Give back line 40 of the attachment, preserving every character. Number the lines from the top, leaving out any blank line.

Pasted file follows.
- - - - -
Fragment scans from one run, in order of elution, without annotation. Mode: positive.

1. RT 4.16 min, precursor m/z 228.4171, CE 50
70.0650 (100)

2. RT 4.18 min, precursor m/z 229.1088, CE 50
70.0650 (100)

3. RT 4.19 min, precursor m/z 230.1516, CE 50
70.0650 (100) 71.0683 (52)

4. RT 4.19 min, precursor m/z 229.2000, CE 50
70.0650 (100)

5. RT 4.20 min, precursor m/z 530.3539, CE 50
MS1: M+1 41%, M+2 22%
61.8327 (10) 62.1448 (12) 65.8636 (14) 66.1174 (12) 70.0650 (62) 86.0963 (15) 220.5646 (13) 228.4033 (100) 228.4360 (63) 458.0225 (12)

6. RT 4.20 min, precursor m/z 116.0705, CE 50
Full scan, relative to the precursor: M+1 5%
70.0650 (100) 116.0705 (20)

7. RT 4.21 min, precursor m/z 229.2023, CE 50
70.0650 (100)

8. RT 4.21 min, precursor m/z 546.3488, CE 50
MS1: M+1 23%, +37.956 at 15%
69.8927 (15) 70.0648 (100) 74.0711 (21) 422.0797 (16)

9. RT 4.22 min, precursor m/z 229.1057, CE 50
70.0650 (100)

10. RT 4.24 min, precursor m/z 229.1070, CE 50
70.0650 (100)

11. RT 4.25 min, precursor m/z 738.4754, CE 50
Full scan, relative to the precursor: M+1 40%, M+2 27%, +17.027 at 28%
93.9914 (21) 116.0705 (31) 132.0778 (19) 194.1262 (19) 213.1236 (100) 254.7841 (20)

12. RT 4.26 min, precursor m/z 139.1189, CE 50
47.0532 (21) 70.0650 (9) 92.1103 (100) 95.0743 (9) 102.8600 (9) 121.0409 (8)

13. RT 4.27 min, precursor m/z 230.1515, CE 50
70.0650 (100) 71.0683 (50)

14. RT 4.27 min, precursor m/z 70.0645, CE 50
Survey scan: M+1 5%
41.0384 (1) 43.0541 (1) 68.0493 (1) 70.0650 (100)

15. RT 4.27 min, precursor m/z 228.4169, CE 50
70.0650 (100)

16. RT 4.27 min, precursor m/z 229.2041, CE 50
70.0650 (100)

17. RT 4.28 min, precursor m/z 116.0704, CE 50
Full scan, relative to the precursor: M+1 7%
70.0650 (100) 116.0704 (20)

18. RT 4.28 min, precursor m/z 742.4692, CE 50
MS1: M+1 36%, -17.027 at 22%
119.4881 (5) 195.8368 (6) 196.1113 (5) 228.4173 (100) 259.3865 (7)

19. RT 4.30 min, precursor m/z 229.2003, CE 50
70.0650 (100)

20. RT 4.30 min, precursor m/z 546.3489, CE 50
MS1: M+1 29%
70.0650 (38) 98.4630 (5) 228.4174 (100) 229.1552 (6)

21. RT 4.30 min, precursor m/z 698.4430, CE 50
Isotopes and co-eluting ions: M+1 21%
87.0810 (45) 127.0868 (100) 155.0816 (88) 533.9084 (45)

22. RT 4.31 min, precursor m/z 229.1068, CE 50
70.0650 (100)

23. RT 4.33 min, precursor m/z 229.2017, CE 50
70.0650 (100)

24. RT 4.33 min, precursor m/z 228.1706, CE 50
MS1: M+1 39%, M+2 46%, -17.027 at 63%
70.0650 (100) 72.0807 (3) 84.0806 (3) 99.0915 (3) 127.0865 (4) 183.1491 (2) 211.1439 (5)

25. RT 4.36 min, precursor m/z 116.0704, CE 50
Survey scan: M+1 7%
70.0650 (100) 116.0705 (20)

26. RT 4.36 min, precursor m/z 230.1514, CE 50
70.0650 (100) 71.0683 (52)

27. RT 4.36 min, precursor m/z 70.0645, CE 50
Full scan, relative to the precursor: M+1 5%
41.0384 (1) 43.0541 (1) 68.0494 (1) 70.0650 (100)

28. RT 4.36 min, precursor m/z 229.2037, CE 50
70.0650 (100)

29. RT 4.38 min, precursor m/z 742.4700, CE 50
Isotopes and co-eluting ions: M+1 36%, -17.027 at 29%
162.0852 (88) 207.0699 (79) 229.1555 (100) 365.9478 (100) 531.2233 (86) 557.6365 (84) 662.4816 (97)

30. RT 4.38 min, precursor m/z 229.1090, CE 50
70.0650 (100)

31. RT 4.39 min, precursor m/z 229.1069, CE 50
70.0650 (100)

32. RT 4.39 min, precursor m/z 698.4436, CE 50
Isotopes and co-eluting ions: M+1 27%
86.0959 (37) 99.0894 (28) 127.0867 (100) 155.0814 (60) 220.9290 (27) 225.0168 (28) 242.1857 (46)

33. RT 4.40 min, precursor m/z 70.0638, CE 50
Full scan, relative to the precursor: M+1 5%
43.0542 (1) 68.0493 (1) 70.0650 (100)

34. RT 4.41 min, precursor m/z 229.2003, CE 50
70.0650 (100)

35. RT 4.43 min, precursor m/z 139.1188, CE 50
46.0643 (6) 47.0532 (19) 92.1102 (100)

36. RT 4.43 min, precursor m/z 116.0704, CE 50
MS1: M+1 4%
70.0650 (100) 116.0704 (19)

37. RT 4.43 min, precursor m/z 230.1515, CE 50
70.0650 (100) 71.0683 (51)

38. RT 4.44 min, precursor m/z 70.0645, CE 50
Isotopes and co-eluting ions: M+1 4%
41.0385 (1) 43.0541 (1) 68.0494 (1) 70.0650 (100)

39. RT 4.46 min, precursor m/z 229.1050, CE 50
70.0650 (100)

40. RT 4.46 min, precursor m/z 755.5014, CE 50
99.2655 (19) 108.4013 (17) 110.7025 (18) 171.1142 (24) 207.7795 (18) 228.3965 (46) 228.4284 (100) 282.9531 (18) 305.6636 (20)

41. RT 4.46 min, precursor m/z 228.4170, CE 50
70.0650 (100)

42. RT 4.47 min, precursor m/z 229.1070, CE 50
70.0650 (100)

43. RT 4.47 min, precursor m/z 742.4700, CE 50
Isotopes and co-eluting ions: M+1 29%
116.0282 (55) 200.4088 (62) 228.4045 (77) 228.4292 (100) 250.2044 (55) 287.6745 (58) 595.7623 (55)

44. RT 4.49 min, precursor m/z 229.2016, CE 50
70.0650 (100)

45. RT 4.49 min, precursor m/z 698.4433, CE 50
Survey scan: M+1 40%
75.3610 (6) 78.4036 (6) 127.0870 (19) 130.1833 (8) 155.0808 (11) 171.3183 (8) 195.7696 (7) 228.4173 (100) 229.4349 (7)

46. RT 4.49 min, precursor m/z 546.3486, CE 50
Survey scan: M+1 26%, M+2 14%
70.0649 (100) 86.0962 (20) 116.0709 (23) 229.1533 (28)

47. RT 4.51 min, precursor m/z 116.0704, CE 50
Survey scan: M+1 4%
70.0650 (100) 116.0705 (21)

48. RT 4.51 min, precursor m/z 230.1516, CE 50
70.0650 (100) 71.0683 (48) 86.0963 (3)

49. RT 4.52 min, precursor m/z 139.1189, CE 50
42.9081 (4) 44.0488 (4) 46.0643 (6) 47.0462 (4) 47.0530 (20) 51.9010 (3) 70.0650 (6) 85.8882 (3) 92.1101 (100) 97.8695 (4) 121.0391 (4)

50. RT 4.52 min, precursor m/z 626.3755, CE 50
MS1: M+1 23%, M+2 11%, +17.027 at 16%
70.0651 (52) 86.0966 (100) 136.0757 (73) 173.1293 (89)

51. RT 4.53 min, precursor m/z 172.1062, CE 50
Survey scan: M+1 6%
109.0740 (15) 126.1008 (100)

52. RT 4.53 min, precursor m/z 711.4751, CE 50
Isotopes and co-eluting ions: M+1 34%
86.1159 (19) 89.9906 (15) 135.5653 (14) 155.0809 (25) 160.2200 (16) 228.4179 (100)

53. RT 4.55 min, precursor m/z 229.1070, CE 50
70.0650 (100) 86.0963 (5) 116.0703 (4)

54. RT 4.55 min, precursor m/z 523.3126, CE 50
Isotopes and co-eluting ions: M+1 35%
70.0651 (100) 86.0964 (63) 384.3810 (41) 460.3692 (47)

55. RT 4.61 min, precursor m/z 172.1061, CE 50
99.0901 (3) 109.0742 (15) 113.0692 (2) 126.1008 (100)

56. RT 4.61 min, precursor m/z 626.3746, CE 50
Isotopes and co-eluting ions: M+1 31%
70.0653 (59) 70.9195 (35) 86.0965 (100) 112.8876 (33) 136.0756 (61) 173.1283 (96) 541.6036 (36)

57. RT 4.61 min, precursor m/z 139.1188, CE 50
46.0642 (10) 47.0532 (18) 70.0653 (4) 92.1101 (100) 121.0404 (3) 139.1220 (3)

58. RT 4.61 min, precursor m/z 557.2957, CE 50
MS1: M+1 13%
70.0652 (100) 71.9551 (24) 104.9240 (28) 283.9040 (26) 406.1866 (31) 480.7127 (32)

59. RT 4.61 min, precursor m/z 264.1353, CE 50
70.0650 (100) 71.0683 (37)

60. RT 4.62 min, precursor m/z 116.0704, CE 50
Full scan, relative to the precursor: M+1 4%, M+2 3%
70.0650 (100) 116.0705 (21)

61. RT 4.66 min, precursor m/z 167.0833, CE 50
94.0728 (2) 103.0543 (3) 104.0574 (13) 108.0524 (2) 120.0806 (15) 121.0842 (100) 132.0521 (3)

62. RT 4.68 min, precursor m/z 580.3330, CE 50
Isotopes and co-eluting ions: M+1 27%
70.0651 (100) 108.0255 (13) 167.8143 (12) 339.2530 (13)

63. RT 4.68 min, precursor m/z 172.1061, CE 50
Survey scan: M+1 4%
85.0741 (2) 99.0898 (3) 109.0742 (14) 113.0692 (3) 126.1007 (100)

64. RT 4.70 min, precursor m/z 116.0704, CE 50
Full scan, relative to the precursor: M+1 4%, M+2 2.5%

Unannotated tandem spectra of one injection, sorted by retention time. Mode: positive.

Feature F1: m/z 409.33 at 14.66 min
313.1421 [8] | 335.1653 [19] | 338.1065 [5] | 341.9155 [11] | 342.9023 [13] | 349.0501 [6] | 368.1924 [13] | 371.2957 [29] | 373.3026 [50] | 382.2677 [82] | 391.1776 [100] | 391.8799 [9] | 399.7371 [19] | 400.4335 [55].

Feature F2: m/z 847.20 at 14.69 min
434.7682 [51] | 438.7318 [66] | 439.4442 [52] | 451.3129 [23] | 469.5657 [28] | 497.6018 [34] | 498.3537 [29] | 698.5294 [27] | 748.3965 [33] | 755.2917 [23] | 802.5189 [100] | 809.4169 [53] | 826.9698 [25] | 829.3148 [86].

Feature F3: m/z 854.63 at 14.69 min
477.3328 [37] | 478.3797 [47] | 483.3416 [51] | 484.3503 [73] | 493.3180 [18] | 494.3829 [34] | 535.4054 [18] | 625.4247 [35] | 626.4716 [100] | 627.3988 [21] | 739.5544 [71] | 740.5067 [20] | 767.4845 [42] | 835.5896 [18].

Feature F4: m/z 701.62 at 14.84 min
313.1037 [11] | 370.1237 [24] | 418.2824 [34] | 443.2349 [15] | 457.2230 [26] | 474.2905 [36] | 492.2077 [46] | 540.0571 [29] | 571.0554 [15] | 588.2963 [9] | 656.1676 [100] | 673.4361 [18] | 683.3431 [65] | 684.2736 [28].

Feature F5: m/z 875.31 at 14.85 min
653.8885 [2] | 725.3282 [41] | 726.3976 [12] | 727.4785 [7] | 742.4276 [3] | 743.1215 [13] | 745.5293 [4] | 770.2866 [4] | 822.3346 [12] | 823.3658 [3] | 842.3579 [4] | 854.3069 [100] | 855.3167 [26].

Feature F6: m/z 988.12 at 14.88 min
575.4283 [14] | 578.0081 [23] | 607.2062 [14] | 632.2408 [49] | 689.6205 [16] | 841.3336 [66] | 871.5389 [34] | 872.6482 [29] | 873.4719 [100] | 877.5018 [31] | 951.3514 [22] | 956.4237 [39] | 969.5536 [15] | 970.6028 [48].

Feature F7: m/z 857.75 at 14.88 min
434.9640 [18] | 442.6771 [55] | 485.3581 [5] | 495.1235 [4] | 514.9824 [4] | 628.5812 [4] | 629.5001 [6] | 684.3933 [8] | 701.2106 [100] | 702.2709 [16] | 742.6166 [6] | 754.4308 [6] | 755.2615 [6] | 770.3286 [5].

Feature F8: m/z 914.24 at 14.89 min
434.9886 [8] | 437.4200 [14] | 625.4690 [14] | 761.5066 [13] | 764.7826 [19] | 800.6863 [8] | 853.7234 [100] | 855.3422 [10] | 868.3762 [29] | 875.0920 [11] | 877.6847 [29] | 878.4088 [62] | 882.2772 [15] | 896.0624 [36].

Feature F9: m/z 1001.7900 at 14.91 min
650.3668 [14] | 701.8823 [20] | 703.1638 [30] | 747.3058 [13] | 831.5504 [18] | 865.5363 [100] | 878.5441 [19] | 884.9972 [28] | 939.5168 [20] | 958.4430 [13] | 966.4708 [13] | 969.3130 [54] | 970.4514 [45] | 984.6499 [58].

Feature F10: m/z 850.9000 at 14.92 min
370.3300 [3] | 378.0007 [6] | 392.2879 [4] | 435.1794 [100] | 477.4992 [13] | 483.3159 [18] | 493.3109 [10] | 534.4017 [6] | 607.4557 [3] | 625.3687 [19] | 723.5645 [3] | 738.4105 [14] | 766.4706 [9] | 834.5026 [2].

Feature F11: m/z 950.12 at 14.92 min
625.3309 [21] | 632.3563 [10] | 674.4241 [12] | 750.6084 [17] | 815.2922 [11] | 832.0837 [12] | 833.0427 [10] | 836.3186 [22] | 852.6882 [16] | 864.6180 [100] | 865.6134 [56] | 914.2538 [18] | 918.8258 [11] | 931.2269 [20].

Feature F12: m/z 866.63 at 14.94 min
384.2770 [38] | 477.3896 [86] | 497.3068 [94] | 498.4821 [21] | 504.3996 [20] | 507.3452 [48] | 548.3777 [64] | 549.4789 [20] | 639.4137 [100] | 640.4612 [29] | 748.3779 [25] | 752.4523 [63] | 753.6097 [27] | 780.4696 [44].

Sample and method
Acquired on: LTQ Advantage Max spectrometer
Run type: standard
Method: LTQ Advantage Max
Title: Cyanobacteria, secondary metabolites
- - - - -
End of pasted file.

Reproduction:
Full scan, relative to the precursor: M+1 7%